with the oil, water, and gas saturations scaled, respectively, as follows:



and RTENOTITLE....................(22)

According to Stone, the minimum oil saturation Som:

  • Should be in the range of ¼ Swc to ½ Swc
  • Should be less than or equal to the smaller of Sorw or Sorg, the residual oil saturations for waterflooding and gasflooding, respectively

Fayers and Matthews[15] proposed the following expression for Som:


with α = 1 - Sg/(1 - Swc - Sorg) . Aleman, as reported by Baker,[13] proposed an alternative expression:


To account for hysteresis effects in three-phase flow, Stone recommended use of the appropriate two-phase relative permeabilities. For example, in a water-wet system, if oil saturation is decreasing and gas and water saturations are increasing in the three-phase setting, then the following two-phase relative permeabilities should be used:

  • kro,wo for decreasing oil saturation
  • krw,wo for increasing water saturation
  • krg,go for increasing gas saturation

In 1973, Stone[16] proposed another model, which has become known as the Stone II model. In this model, the three-phase water and gas relative permeabilities are again equal to those measured in two-phase flow, as expressed by Eqs. 17 and 18, while the oil relative permeability is as follows:


The water/oil and the gas/oil relative permeabilities in Eq. 25 are functions of water saturation and gas saturation, respectively.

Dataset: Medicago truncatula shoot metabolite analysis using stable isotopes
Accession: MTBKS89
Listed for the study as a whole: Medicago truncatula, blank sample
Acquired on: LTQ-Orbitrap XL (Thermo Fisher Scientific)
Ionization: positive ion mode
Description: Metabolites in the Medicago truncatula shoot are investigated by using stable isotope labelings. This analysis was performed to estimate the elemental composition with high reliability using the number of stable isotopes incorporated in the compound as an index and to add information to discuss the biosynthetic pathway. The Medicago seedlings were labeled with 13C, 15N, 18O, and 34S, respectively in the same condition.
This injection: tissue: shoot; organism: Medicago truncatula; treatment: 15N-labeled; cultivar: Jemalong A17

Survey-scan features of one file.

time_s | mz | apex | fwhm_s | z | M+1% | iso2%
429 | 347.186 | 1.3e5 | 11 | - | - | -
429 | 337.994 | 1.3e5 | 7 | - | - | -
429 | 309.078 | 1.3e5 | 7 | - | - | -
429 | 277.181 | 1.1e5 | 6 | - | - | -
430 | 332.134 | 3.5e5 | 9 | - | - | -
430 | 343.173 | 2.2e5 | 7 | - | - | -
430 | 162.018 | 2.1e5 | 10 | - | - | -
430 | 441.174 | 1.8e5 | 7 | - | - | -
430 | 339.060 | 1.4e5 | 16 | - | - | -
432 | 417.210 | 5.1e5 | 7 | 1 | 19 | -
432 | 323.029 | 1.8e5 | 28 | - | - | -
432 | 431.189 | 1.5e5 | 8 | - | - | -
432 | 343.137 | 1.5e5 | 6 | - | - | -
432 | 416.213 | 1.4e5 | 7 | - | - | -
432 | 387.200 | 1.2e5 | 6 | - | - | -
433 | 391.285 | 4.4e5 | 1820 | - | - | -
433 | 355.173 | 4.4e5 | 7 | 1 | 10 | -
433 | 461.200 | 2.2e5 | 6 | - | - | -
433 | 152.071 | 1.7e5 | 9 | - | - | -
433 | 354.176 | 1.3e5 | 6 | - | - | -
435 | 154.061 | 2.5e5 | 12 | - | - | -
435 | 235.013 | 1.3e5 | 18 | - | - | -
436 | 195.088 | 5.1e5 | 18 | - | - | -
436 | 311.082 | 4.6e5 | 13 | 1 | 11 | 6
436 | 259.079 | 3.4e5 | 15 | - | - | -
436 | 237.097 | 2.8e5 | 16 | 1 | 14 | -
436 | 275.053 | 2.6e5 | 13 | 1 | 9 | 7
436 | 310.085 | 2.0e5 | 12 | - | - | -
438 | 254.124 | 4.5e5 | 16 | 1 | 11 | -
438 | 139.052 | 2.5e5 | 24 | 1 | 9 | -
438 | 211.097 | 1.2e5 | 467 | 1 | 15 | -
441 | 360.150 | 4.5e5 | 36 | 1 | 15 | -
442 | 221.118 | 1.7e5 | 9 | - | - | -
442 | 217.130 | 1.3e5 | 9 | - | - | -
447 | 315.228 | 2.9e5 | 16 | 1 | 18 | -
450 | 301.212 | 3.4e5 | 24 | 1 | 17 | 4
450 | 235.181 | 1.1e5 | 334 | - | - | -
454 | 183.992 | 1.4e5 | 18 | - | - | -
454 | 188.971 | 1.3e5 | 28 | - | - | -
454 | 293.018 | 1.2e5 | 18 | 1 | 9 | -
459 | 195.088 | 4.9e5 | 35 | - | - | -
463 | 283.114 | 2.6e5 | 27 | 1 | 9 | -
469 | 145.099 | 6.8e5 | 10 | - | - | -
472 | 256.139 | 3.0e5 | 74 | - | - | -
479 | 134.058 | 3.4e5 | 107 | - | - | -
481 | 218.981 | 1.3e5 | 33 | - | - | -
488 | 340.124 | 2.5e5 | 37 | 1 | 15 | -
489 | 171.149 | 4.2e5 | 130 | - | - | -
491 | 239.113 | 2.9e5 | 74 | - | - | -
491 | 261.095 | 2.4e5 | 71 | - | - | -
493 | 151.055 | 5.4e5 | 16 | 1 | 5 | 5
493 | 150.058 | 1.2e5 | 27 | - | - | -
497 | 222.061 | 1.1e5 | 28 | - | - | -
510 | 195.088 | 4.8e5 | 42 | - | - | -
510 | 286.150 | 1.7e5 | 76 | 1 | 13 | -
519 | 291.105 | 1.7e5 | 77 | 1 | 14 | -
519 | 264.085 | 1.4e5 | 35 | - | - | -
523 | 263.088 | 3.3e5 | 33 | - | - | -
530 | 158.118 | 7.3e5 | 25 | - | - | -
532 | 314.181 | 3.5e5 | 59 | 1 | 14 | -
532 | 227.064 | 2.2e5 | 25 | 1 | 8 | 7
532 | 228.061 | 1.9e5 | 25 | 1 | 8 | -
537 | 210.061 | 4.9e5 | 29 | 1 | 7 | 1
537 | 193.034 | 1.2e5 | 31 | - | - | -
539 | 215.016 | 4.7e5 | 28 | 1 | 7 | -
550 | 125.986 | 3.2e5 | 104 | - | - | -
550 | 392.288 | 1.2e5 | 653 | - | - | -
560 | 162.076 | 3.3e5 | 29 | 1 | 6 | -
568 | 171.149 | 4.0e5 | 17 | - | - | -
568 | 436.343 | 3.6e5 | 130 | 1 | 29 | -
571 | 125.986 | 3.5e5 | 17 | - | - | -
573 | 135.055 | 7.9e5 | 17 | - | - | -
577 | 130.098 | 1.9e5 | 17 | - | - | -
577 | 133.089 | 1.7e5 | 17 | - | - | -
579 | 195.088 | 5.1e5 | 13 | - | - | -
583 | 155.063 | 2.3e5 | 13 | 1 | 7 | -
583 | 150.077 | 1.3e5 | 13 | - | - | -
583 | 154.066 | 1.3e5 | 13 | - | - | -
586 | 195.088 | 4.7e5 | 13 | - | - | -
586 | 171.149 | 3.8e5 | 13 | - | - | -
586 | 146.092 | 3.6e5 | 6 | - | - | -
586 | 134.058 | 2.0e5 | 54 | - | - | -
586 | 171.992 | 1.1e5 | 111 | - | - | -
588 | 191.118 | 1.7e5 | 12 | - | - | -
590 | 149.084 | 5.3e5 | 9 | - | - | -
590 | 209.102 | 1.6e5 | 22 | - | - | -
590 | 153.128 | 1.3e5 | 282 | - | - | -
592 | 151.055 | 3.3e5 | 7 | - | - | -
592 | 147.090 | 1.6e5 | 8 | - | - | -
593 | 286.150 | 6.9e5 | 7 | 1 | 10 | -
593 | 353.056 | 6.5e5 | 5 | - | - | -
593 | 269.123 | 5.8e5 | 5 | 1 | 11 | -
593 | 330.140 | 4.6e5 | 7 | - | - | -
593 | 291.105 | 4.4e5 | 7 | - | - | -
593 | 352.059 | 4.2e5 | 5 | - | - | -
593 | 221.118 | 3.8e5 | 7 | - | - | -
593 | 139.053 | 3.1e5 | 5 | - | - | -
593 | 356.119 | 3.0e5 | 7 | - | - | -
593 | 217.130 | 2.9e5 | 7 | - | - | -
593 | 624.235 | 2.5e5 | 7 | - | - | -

Baker[13] compared four versions of the Stone models and various other models to available data for three-phase relative permeabilities. He concluded that models based on linear interpolation from the two-phase relative permeabilities perform as well as the other models. As an example of linear interpolation models, Baker suggested the following saturation weighting of two-phase relative permeabilities:



and RTENOTITLE....................(28)

Blunt[17] showed how to extend this model to describe relative permeability of oil at very low saturations, often termed the "layer drainage" regime.

Another model for three-phase relative permeabilities and capillary pressures was proposed recently by Fayers et al.[6] The lasting value of this or any of the above-mentioned models, will be known only when more data become available for comparisons.

Note: The factors that contain kro,wo(Swc) in Eqs. 19 and 25 reflect normalization of relative permeabilities with respect to absolute permeability. For a comparison of these normalized equations to data, see Fayers and Matthews.[15] Originally, Stone normalized with respect to oil permeability at irreducible water saturation. The Stone versions of Eqs. 19 and 25 can be recovered exactly by omitting the extra factors from Eqs. 19 and 25.


A = area perpendicular to flow, L2
A, B = parameters in Chierici functions
AT = total surface area of a porous sample, L2